This vegan Char Kuey Teow is made from homemade flat rice noodles and simply tossed in sauce and crunchy vegetables for an aromatic and tasty meal. Give this recipe a try for an easy lunch or dinner.
What is Char Kuey Teow
Char Kuey Teow in Hokkien translates to stir-fried flat rice noodles. This dish is popular in many Southeast Asian countries like Malaysia and Singapore and it’s one of the most indulgent dish for locals and tourists alike.
What makes Char Kuey Teow so special? It’s all in the char or ‘wok hei’ which means smoky aroma in Cantonese. It starts off with a very high heat wok, then a swirl of oil, followed by a loud satisfying sizzle when you add the ingredients in and toss it together with simple seasoning and crunchy veggies for a flavorful meal.
Traditionally, this popular dish is made with flat rice noodles, shrimp, eggs, cockles, bean sprouts, chives, and Chinese Sausage. These days, it can be made in various ways whether it be vegetarian or thinner rice noodles to give it a softer texture. Char Kuey Teow also shares similar characteristics with Thai Pad See Ew.
Back when I was in high school, I always look forward to Sunday because my aunt would let me cook my own plate of Char Kuey Teow in her mom-and-pop stall. It’s like a real-life cooking play date with my cousins. Fast forward to this day, I still love to play cooking in real life! So, let’s see how easy this dish is made using homemade rice noodles.
Easy Char Kuey Teow steps
I used a non-stick pan in this recipe but if you have a wok, that will be the best option. Fresh rice noodles are one of the best choices but if you can’t find any, dried flat rice noodles are another option.
Step 1: Prepare the homemade rice noodles or use fresh ones from the store. To prepare this dish using dried noodles, soak them in cold water until soft or when the noodles turn from translucent to white, then drain. For fresh and store-bought, cut into the desired width. See below on how to handle store-bought fresh rice noodles.
Step 2: Make the sauce by mixing dark soy sauce, soy sauce, and a tad bit of sugar in a bowl, and whisk to combine. I also use sambal oelek for the spice and saltiness. So, if you are using other chili sauce or fresh chili, adjust the salt accordingly.
Step 3: Heat up a non-stick pan, then add in the oil. Sauté garlic until aromatic and add in the pan-fried tofu or protein of choice. Season with chili sauce.
Step 4: Add in the noodles, sauce, and toss all the ingredients until well-combined. Let the noodles cook a little to allow it to absorb all the sauces to give it a charred look.
Step 5: Finally, toss noodles with mung bean sprouts and Chinese chives and cook for another minute or so. Here, you can season the vegetables according to your personal preference or leave it as-is if your chili sauce is salty enough. Note: You can add in the veggies in step 3 before the noodles if you prefer more fully cooked vegetables or if you are using leafy greens.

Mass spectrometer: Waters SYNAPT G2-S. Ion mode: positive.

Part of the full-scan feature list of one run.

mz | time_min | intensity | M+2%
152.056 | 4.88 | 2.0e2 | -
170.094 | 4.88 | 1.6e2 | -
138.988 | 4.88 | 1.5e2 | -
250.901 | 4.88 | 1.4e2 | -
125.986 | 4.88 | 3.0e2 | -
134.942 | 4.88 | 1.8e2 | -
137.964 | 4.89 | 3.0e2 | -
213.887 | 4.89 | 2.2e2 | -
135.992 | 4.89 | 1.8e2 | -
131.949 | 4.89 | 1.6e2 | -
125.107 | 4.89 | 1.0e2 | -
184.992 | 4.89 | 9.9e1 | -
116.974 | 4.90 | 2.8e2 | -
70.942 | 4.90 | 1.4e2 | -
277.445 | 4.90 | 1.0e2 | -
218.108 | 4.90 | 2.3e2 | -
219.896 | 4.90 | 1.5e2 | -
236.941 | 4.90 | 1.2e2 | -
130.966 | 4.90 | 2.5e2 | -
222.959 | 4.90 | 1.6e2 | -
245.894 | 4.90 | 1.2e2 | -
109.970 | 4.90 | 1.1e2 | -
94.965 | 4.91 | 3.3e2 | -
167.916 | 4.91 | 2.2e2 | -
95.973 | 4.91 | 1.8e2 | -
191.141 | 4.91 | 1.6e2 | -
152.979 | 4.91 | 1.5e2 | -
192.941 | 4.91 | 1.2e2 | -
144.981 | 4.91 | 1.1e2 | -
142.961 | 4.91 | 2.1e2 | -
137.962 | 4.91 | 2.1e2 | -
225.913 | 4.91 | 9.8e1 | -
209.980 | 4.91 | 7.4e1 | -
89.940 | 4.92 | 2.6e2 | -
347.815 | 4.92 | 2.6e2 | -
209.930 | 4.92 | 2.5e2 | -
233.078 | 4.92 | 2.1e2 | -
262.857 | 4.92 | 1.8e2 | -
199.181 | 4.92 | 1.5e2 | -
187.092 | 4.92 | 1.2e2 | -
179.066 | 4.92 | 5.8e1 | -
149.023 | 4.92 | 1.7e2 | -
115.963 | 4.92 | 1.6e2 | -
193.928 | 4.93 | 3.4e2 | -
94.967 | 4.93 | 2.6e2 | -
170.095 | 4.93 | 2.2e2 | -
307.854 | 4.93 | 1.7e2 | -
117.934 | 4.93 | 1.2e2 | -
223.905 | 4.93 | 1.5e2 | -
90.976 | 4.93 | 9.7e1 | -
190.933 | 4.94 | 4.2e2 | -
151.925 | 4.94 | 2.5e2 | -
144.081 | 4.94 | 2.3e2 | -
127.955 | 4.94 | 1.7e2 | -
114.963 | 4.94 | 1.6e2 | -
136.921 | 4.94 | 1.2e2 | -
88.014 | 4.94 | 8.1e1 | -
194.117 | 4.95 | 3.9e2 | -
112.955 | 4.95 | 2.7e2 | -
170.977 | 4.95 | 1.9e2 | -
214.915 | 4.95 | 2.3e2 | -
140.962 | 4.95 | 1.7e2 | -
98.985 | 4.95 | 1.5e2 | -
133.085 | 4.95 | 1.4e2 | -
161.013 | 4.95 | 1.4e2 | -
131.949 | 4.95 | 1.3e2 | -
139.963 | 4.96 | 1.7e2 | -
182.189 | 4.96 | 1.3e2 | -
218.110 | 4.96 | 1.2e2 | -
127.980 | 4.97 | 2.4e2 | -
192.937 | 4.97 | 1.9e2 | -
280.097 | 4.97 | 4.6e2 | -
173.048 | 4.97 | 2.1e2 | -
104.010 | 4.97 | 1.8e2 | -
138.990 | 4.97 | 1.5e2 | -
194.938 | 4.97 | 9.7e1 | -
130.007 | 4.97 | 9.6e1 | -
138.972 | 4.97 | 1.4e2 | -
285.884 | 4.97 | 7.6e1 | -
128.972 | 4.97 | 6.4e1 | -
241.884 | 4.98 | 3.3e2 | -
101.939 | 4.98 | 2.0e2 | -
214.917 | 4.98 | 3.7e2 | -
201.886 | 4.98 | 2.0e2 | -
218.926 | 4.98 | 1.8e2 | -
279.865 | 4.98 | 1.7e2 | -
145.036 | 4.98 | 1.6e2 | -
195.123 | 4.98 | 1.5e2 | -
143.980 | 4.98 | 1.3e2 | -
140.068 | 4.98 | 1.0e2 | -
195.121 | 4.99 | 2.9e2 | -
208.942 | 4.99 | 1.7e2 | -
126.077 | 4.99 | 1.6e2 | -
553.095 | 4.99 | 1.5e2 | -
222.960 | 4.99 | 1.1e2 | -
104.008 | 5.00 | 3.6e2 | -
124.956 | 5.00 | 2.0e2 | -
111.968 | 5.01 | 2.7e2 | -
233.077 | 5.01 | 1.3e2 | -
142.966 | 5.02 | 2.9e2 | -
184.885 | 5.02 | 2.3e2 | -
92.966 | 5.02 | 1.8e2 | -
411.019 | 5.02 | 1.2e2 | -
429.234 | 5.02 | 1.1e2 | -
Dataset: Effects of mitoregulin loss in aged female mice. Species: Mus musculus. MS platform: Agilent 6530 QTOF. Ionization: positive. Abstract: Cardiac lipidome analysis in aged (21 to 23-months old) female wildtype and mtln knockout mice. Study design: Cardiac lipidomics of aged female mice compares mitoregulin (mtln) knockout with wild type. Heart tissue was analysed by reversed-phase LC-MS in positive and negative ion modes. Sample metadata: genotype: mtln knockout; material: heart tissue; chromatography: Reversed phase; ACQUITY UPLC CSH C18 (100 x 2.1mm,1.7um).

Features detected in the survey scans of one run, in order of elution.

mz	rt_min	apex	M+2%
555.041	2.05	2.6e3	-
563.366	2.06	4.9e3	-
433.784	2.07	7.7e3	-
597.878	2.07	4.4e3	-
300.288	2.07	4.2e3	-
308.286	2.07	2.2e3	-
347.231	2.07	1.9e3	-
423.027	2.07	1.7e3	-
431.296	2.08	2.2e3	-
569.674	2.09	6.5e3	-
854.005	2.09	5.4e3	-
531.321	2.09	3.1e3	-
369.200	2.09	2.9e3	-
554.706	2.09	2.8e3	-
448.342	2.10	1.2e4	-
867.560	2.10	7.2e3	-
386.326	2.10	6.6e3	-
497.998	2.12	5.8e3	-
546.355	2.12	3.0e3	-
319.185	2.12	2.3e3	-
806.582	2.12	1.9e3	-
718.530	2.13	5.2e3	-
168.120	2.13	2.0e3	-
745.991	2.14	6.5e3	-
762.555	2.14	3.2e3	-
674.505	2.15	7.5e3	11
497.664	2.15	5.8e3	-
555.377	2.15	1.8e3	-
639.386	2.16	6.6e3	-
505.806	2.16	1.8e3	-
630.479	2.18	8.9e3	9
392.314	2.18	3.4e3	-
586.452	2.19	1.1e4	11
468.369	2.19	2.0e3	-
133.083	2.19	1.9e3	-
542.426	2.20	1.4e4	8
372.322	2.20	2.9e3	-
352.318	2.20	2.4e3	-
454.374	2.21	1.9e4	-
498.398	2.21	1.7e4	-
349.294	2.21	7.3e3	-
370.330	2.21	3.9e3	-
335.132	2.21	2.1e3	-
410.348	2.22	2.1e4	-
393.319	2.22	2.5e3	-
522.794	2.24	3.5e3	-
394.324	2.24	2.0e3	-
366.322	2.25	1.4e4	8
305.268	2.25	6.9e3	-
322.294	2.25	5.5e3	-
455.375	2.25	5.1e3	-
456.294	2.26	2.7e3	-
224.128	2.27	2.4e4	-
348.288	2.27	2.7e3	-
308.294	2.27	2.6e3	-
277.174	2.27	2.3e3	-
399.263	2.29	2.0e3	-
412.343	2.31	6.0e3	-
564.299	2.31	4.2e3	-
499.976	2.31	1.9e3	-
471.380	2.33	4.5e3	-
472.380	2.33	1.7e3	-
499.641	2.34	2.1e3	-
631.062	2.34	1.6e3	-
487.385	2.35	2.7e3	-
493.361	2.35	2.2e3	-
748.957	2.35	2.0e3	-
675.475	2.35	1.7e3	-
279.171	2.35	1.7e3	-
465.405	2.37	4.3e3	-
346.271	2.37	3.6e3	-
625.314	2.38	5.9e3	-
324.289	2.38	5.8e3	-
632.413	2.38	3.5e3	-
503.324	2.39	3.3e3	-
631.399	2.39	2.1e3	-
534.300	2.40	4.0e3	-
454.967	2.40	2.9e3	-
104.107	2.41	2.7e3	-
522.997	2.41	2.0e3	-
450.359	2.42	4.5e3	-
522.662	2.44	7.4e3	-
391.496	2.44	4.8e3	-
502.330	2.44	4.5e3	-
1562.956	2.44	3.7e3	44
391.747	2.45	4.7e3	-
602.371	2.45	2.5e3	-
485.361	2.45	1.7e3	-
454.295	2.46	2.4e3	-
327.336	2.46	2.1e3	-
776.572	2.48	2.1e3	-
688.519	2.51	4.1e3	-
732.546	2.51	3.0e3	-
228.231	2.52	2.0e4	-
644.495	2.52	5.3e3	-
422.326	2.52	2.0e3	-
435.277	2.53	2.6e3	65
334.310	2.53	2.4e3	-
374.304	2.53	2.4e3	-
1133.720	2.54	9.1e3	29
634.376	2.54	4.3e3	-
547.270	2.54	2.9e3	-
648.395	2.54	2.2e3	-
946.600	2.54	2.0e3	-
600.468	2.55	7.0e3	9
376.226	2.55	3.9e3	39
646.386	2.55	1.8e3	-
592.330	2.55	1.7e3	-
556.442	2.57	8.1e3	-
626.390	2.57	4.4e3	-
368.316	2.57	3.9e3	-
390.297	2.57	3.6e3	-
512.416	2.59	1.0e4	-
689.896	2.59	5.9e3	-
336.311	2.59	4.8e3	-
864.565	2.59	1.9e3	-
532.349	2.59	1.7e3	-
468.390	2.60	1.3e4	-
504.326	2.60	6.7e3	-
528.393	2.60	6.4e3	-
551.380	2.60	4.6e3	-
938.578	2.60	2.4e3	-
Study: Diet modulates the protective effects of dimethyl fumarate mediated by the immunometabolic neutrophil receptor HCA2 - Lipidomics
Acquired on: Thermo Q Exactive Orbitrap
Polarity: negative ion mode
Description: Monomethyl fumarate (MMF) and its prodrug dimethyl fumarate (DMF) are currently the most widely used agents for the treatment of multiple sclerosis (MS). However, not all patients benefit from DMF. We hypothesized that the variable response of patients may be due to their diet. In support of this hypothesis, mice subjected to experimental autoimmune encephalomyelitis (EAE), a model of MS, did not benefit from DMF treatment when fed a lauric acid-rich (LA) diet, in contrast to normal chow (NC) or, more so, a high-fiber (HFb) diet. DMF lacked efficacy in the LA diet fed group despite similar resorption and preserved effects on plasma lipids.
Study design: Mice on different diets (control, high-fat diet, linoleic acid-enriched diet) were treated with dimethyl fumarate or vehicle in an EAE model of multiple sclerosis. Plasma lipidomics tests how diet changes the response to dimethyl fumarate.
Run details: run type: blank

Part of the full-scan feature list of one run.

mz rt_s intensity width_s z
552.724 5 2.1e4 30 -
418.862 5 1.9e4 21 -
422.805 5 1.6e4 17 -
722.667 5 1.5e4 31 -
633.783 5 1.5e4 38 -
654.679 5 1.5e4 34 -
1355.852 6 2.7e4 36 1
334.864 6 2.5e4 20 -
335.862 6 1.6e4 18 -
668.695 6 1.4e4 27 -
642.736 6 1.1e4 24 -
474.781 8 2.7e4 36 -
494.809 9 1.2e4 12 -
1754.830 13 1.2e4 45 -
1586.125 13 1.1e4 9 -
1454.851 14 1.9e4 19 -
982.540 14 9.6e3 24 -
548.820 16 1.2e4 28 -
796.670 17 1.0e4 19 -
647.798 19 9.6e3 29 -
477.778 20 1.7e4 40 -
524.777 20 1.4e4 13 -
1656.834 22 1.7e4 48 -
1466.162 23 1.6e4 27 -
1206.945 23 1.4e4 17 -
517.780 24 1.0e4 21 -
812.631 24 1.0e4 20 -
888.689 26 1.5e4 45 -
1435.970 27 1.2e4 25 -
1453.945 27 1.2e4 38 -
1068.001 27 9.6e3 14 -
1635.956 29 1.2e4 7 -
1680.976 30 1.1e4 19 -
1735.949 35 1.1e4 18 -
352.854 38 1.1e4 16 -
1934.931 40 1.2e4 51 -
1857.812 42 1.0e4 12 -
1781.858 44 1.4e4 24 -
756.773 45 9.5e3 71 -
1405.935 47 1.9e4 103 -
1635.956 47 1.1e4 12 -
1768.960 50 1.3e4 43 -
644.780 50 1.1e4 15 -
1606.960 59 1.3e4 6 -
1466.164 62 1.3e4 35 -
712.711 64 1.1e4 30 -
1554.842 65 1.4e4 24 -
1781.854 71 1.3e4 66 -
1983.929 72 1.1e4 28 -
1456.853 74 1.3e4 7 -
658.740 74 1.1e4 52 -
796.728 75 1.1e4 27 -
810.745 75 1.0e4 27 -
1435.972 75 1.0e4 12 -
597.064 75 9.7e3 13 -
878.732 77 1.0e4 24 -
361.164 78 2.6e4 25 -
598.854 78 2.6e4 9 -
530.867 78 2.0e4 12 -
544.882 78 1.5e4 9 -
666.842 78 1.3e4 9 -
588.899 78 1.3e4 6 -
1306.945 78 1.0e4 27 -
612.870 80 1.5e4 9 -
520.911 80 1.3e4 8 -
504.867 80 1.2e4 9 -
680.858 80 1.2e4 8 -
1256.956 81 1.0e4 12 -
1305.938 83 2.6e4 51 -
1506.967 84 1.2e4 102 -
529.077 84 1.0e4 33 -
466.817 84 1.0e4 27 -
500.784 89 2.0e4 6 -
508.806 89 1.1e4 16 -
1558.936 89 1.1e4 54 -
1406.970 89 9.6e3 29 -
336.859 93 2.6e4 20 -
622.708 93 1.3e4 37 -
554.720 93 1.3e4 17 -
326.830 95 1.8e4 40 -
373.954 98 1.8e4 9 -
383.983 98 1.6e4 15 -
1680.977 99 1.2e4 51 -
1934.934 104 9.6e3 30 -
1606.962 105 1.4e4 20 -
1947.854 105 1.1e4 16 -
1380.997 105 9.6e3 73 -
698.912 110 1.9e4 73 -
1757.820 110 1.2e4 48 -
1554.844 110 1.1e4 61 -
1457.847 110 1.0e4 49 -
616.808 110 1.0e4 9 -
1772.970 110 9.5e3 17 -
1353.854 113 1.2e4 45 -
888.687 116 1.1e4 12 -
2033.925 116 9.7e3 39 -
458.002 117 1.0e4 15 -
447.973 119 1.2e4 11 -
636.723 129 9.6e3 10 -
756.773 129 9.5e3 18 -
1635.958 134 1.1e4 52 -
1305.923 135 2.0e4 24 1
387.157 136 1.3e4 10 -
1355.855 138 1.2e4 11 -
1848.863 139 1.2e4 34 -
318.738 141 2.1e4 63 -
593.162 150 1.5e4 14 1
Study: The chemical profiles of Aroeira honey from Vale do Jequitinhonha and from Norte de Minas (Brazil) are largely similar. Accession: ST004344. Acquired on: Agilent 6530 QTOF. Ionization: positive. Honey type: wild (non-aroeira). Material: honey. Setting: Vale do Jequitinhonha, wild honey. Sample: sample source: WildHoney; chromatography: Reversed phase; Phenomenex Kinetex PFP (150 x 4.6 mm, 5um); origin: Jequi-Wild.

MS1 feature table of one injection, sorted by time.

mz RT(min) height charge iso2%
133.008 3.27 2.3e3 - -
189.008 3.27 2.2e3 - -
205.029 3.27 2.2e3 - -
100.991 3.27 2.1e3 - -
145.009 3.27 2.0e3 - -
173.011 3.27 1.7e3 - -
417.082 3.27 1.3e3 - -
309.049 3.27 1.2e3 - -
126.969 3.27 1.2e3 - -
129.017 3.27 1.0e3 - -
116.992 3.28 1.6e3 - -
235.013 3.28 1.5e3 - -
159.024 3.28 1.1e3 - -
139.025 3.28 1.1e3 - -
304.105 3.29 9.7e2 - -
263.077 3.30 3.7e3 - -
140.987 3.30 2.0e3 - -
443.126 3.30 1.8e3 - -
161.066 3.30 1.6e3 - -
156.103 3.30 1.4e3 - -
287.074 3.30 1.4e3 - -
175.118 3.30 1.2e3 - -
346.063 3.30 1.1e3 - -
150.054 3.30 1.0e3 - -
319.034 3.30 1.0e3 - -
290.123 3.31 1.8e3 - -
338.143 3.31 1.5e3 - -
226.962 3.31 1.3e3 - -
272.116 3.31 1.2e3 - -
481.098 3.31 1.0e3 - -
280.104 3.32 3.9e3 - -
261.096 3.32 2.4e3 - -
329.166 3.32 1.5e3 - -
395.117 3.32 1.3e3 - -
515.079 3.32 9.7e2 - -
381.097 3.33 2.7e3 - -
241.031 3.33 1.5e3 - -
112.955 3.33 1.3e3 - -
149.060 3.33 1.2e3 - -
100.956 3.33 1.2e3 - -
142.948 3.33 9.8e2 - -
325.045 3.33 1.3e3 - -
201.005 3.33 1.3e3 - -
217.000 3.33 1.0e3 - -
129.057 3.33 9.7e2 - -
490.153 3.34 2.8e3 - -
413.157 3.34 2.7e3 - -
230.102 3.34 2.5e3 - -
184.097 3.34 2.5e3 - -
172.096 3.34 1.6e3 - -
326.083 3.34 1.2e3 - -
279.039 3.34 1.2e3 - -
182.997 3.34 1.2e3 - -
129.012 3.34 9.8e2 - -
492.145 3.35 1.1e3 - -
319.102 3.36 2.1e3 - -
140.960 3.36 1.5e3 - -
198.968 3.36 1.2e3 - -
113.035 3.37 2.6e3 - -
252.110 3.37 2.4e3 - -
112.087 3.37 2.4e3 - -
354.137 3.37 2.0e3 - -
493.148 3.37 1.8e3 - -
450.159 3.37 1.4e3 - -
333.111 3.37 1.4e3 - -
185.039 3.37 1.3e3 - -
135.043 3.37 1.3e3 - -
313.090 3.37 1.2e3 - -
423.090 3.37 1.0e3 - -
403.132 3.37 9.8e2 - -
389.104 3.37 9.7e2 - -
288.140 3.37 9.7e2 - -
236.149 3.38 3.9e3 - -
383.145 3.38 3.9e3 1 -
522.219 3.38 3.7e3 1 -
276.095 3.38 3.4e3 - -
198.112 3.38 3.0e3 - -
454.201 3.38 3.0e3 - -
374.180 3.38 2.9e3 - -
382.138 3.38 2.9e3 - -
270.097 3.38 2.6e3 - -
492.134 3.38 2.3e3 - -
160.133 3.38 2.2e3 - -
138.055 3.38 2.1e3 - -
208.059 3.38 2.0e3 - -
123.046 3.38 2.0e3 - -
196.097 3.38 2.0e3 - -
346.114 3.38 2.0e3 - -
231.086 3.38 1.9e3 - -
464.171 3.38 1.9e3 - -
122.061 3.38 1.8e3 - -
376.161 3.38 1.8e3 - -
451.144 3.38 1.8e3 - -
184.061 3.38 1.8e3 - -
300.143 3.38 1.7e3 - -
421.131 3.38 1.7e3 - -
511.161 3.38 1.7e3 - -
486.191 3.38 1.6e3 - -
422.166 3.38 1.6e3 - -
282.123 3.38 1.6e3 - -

How to handle store-bought fresh rice noodles
If you are close to a grocery store that sells fresh rice noodles, then you are in luck. In my experience, unless I’m there, the moment the store loads the freshly arrived noodles, the loosening of the noodles will be quick and easy.
Most of the time, I get a day old noodles which are normally quite brittle. So, to loosen the noodles, place them in a microwave-safe plate, and cover it with a damp paper towel. It will turn soft and will be easier to handle. I personally like to detach the noodles into strands for better sauce absorption.
Char Kuey Teow variations
Back at home, there are few variations to this dish, some mix Kuey Teow with yellow noodles (Kuey Teow Miin) or Kuey Teow with rice vermicelli (Kuey Teow MaiFun). I personally prefer the former mix. Based on my personal experience, the Northern version, Penang Char Kuey Teow, is normally lighter in color compared to the South’s but both are super tasty and full of ‘wok hei’. If you have a chance to visit Malaysia, do let me know which one you prefer.
This Vegan Char Kuey Teow is
- Super simple to make using homemade rice noodles
- Easily customizable; use gluten-free sauces for a gluten-free option
If you try this recipe, I would love to hear your feedback and see your beautiful re-creation. Leave me a comment, rate it, and tag @woon.heng and #woonheng to your photos on Instagram or Facebook. Happy cooking, friends!
Char Kuey Teow ‘炒粿条’
- 2 servings of fresh flat rice noodles [about 420g]
- 5 oz [130g] firm tofu pressed, cut into desired size
- 1 cup mung bean sprouts
- ½ cup chopped Chinese chives
- 3 cloves garlic finely minced
- 1½ tablespoons sambal oelek or other chili sauce
- oil for cooking
- salt to taste
- ½ teaspoon dark soy sauce thick version
- 2 tablespoons light soy sauce
- a pinch of sugar
- Cut tofu into your desired shapes, then simply pan fry them in an oiled non-stick pan until golden brown on all sides. Transfer to a bowl.
- Mix the sauce ingredients in a bowl until well-combined and set aside until ready to use.
- In a heated non-stick pan with 1 tablespoon of oil, sauté garlic until aromatic, then add the sambal oelek and tofu and give it a quick stir.
- Add in the noodles and sauce, then toss all ingredients until well-combined. Cook for another 30 seconds or so to allow the noodles to absorb all the sauces.
- Finally, add in the veggies and toss again until the veggies are fully cooked through. Taste test and season accordingly.
- Serve warm with a side of chili.